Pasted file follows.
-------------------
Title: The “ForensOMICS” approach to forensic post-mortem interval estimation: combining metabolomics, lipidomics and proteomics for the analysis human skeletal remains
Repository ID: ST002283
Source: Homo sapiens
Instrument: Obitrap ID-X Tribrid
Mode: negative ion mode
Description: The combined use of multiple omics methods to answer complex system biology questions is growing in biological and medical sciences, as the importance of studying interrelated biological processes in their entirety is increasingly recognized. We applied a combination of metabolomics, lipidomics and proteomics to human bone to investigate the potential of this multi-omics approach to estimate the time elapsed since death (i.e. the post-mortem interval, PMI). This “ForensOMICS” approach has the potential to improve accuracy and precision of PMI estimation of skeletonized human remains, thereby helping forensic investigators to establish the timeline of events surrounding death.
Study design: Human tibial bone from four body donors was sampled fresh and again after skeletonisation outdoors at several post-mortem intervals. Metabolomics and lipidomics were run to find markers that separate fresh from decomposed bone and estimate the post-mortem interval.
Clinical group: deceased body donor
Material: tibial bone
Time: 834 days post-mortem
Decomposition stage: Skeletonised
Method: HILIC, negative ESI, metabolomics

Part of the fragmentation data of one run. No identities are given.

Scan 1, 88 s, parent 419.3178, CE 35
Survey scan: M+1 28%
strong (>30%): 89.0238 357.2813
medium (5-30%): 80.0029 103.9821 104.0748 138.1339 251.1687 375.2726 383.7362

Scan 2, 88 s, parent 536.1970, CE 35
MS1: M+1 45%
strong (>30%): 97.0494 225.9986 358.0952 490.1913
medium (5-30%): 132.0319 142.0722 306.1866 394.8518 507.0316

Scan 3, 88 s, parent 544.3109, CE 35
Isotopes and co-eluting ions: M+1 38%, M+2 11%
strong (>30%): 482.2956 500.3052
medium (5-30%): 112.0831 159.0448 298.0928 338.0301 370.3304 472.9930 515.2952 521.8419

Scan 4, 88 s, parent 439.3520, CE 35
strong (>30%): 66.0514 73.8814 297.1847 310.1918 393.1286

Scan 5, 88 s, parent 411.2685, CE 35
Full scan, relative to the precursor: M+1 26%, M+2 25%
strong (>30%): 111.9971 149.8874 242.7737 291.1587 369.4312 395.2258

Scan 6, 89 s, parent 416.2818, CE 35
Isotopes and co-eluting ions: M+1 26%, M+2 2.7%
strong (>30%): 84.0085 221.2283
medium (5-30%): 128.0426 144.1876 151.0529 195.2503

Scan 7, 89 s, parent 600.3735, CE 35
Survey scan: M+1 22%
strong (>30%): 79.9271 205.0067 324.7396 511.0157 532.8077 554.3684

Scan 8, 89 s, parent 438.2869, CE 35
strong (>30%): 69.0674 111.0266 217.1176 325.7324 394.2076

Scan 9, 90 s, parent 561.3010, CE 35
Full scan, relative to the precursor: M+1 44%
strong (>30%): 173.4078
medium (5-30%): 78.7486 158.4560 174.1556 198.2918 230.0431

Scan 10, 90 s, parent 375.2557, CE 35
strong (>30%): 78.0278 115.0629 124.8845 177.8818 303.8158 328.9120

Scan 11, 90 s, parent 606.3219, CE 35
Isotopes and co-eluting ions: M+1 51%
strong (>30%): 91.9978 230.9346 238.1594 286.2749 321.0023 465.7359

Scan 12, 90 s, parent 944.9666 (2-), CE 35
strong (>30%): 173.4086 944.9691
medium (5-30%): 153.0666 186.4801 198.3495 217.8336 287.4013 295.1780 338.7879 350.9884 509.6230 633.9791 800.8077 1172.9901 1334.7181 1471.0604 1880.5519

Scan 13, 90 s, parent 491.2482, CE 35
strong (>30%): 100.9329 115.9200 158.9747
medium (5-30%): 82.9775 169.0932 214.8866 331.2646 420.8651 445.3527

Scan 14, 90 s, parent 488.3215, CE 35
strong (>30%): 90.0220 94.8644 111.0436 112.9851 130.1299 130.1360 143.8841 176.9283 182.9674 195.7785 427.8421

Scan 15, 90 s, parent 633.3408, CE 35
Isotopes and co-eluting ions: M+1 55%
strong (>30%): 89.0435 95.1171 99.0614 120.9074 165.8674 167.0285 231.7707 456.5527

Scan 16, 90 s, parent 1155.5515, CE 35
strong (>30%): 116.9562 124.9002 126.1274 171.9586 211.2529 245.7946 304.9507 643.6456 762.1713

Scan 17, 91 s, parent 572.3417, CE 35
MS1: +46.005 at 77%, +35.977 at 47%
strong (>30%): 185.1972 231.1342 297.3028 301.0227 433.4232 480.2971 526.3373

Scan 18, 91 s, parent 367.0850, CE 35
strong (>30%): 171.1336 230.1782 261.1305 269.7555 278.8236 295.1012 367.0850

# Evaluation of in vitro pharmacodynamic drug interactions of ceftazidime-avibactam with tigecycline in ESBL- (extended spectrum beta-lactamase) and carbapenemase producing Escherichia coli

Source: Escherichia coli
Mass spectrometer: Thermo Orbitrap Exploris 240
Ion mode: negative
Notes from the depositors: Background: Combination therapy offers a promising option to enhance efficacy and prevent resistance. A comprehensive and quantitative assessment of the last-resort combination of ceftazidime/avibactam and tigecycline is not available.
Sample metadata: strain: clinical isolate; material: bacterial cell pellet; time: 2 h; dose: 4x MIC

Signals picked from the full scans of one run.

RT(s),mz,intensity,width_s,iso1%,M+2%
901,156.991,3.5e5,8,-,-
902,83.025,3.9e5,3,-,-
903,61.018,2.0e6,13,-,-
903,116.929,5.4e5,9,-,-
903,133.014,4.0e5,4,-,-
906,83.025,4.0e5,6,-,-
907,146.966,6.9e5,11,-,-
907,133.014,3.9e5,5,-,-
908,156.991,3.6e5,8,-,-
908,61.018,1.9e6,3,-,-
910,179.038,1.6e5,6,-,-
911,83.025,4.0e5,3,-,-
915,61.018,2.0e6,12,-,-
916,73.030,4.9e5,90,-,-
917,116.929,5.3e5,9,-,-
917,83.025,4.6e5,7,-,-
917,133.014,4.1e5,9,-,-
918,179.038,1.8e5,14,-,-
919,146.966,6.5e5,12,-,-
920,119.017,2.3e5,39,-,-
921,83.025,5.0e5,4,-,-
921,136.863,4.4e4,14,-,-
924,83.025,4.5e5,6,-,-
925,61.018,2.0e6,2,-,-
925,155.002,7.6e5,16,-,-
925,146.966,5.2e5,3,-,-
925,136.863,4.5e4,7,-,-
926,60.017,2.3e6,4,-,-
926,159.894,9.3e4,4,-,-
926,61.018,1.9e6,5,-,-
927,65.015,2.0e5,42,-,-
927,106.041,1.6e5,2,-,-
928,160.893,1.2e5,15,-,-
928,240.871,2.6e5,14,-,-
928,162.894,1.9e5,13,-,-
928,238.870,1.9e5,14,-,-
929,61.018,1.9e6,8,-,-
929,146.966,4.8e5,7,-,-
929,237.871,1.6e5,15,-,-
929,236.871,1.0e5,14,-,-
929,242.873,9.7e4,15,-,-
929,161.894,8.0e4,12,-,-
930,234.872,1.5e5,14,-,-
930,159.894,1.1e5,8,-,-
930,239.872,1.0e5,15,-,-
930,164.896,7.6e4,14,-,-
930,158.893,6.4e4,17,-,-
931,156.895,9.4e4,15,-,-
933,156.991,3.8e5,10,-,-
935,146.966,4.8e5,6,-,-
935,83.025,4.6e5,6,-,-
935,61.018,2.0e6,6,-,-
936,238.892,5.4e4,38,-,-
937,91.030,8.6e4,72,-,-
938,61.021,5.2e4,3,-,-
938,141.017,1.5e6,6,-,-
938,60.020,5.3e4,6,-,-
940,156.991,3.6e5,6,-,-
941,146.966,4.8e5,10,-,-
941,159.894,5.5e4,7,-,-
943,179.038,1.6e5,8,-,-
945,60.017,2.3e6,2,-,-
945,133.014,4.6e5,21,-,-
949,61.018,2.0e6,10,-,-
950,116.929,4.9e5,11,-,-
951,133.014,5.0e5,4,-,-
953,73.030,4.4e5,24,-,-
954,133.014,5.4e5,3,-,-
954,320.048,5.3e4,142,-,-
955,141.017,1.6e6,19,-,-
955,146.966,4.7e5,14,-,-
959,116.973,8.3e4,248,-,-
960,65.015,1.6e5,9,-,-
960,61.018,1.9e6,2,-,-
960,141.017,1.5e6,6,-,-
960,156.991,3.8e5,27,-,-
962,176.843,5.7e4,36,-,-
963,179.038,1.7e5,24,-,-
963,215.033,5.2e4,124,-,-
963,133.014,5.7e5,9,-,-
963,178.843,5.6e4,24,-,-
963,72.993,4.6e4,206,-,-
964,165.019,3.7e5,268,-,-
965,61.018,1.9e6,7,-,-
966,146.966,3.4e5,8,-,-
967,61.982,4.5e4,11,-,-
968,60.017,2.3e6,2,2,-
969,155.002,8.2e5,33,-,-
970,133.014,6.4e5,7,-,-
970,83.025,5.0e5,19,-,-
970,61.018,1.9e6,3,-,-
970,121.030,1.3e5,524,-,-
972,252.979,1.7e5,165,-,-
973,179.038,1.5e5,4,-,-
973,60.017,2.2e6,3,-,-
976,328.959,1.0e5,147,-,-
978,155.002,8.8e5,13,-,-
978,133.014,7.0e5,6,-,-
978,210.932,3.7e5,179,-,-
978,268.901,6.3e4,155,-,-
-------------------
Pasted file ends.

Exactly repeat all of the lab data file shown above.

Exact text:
Title: The “ForensOMICS” approach to forensic post-mortem interval estimation: combining metabolomics, lipidomics and proteomics for the analysis human skeletal remains
Repository ID: ST002283
Source: Homo sapiens
Instrument: Obitrap ID-X Tribrid
Mode: negative ion mode
Description: The combined use of multiple omics methods to answer complex system biology questions is growing in biological and medical sciences, as the importance of studying interrelated biological processes in their entirety is increasingly recognized. We applied a combination of metabolomics, lipidomics and proteomics to human bone to investigate the potential of this multi-omics approach to estimate the time elapsed since death (i.e. the post-mortem interval, PMI). This “ForensOMICS” approach has the potential to improve accuracy and precision of PMI estimation of skeletonized human remains, thereby helping forensic investigators to establish the timeline of events surrounding death.
Study design: Human tibial bone from four body donors was sampled fresh and again after skeletonisation outdoors at several post-mortem intervals. Metabolomics and lipidomics were run to find markers that separate fresh from decomposed bone and estimate the post-mortem interval.
Clinical group: deceased body donor
Material: tibial bone
Time: 834 days post-mortem
Decomposition stage: Skeletonised
Method: HILIC, negative ESI, metabolomics

Part of the fragmentation data of one run. No identities are given.

Scan 1, 88 s, parent 419.3178, CE 35
Survey scan: M+1 28%
strong (>30%): 89.0238 357.2813
medium (5-30%): 80.0029 103.9821 104.0748 138.1339 251.1687 375.2726 383.7362

Scan 2, 88 s, parent 536.1970, CE 35
MS1: M+1 45%
strong (>30%): 97.0494 225.9986 358.0952 490.1913
medium (5-30%): 132.0319 142.0722 306.1866 394.8518 507.0316

Scan 3, 88 s, parent 544.3109, CE 35
Isotopes and co-eluting ions: M+1 38%, M+2 11%
strong (>30%): 482.2956 500.3052
medium (5-30%): 112.0831 159.0448 298.0928 338.0301 370.3304 472.9930 515.2952 521.8419

Scan 4, 88 s, parent 439.3520, CE 35
strong (>30%): 66.0514 73.8814 297.1847 310.1918 393.1286

Scan 5, 88 s, parent 411.2685, CE 35
Full scan, relative to the precursor: M+1 26%, M+2 25%
strong (>30%): 111.9971 149.8874 242.7737 291.1587 369.4312 395.2258

Scan 6, 89 s, parent 416.2818, CE 35
Isotopes and co-eluting ions: M+1 26%, M+2 2.7%
strong (>30%): 84.0085 221.2283
medium (5-30%): 128.0426 144.1876 151.0529 195.2503

Scan 7, 89 s, parent 600.3735, CE 35
Survey scan: M+1 22%
strong (>30%): 79.9271 205.0067 324.7396 511.0157 532.8077 554.3684

Scan 8, 89 s, parent 438.2869, CE 35
strong (>30%): 69.0674 111.0266 217.1176 325.7324 394.2076

Scan 9, 90 s, parent 561.3010, CE 35
Full scan, relative to the precursor: M+1 44%
strong (>30%): 173.4078
medium (5-30%): 78.7486 158.4560 174.1556 198.2918 230.0431

Scan 10, 90 s, parent 375.2557, CE 35
strong (>30%): 78.0278 115.0629 124.8845 177.8818 303.8158 328.9120

Scan 11, 90 s, parent 606.3219, CE 35
Isotopes and co-eluting ions: M+1 51%
strong (>30%): 91.9978 230.9346 238.1594 286.2749 321.0023 465.7359

Scan 12, 90 s, parent 944.9666 (2-), CE 35
strong (>30%): 173.4086 944.9691
medium (5-30%): 153.0666 186.4801 198.3495 217.8336 287.4013 295.1780 338.7879 350.9884 509.6230 633.9791 800.8077 1172.9901 1334.7181 1471.0604 1880.5519

Scan 13, 90 s, parent 491.2482, CE 35
strong (>30%): 100.9329 115.9200 158.9747
medium (5-30%): 82.9775 169.0932 214.8866 331.2646 420.8651 445.3527

Scan 14, 90 s, parent 488.3215, CE 35
strong (>30%): 90.0220 94.8644 111.0436 112.9851 130.1299 130.1360 143.8841 176.9283 182.9674 195.7785 427.8421

Scan 15, 90 s, parent 633.3408, CE 35
Isotopes and co-eluting ions: M+1 55%
strong (>30%): 89.0435 95.1171 99.0614 120.9074 165.8674 167.0285 231.7707 456.5527

Scan 16, 90 s, parent 1155.5515, CE 35
strong (>30%): 116.9562 124.9002 126.1274 171.9586 211.2529 245.7946 304.9507 643.6456 762.1713

Scan 17, 91 s, parent 572.3417, CE 35
MS1: +46.005 at 77%, +35.977 at 47%
strong (>30%): 185.1972 231.1342 297.3028 301.0227 433.4232 480.2971 526.3373

Scan 18, 91 s, parent 367.0850, CE 35
strong (>30%): 171.1336 230.1782 261.1305 269.7555 278.8236 295.1012 367.0850

# Evaluation of in vitro pharmacodynamic drug interactions of ceftazidime-avibactam with tigecycline in ESBL- (extended spectrum beta-lactamase) and carbapenemase producing Escherichia coli

Source: Escherichia coli
Mass spectrometer: Thermo Orbitrap Exploris 240
Ion mode: negative
Notes from the depositors: Background: Combination therapy offers a promising option to enhance efficacy and prevent resistance. A comprehensive and quantitative assessment of the last-resort combination of ceftazidime/avibactam and tigecycline is not available.
Sample metadata: strain: clinical isolate; material: bacterial cell pellet; time: 2 h; dose: 4x MIC

Signals picked from the full scans of one run.

RT(s),mz,intensity,width_s,iso1%,M+2%
901,156.991,3.5e5,8,-,-
902,83.025,3.9e5,3,-,-
903,61.018,2.0e6,13,-,-
903,116.929,5.4e5,9,-,-
903,133.014,4.0e5,4,-,-
906,83.025,4.0e5,6,-,-
907,146.966,6.9e5,11,-,-
907,133.014,3.9e5,5,-,-
908,156.991,3.6e5,8,-,-
908,61.018,1.9e6,3,-,-
910,179.038,1.6e5,6,-,-
911,83.025,4.0e5,3,-,-
915,61.018,2.0e6,12,-,-
916,73.030,4.9e5,90,-,-
917,116.929,5.3e5,9,-,-
917,83.025,4.6e5,7,-,-
917,133.014,4.1e5,9,-,-
918,179.038,1.8e5,14,-,-
919,146.966,6.5e5,12,-,-
920,119.017,2.3e5,39,-,-
921,83.025,5.0e5,4,-,-
921,136.863,4.4e4,14,-,-
924,83.025,4.5e5,6,-,-
925,61.018,2.0e6,2,-,-
925,155.002,7.6e5,16,-,-
925,146.966,5.2e5,3,-,-
925,136.863,4.5e4,7,-,-
926,60.017,2.3e6,4,-,-
926,159.894,9.3e4,4,-,-
926,61.018,1.9e6,5,-,-
927,65.015,2.0e5,42,-,-
927,106.041,1.6e5,2,-,-
928,160.893,1.2e5,15,-,-
928,240.871,2.6e5,14,-,-
928,162.894,1.9e5,13,-,-
928,238.870,1.9e5,14,-,-
929,61.018,1.9e6,8,-,-
929,146.966,4.8e5,7,-,-
929,237.871,1.6e5,15,-,-
929,236.871,1.0e5,14,-,-
929,242.873,9.7e4,15,-,-
929,161.894,8.0e4,12,-,-
930,234.872,1.5e5,14,-,-
930,159.894,1.1e5,8,-,-
930,239.872,1.0e5,15,-,-
930,164.896,7.6e4,14,-,-
930,158.893,6.4e4,17,-,-
931,156.895,9.4e4,15,-,-
933,156.991,3.8e5,10,-,-
935,146.966,4.8e5,6,-,-
935,83.025,4.6e5,6,-,-
935,61.018,2.0e6,6,-,-
936,238.892,5.4e4,38,-,-
937,91.030,8.6e4,72,-,-
938,61.021,5.2e4,3,-,-
938,141.017,1.5e6,6,-,-
938,60.020,5.3e4,6,-,-
940,156.991,3.6e5,6,-,-
941,146.966,4.8e5,10,-,-
941,159.894,5.5e4,7,-,-
943,179.038,1.6e5,8,-,-
945,60.017,2.3e6,2,-,-
945,133.014,4.6e5,21,-,-
949,61.018,2.0e6,10,-,-
950,116.929,4.9e5,11,-,-
951,133.014,5.0e5,4,-,-
953,73.030,4.4e5,24,-,-
954,133.014,5.4e5,3,-,-
954,320.048,5.3e4,142,-,-
955,141.017,1.6e6,19,-,-
955,146.966,4.7e5,14,-,-
959,116.973,8.3e4,248,-,-
960,65.015,1.6e5,9,-,-
960,61.018,1.9e6,2,-,-
960,141.017,1.5e6,6,-,-
960,156.991,3.8e5,27,-,-
962,176.843,5.7e4,36,-,-
963,179.038,1.7e5,24,-,-
963,215.033,5.2e4,124,-,-
963,133.014,5.7e5,9,-,-
963,178.843,5.6e4,24,-,-
963,72.993,4.6e4,206,-,-
964,165.019,3.7e5,268,-,-
965,61.018,1.9e6,7,-,-
966,146.966,3.4e5,8,-,-
967,61.982,4.5e4,11,-,-
968,60.017,2.3e6,2,2,-
969,155.002,8.2e5,33,-,-
970,133.014,6.4e5,7,-,-
970,83.025,5.0e5,19,-,-
970,61.018,1.9e6,3,-,-
970,121.030,1.3e5,524,-,-
972,252.979,1.7e5,165,-,-
973,179.038,1.5e5,4,-,-
973,60.017,2.2e6,3,-,-
976,328.959,1.0e5,147,-,-
978,155.002,8.8e5,13,-,-
978,133.014,7.0e5,6,-,-
978,210.932,3.7e5,179,-,-
978,268.901,6.3e4,155,-,-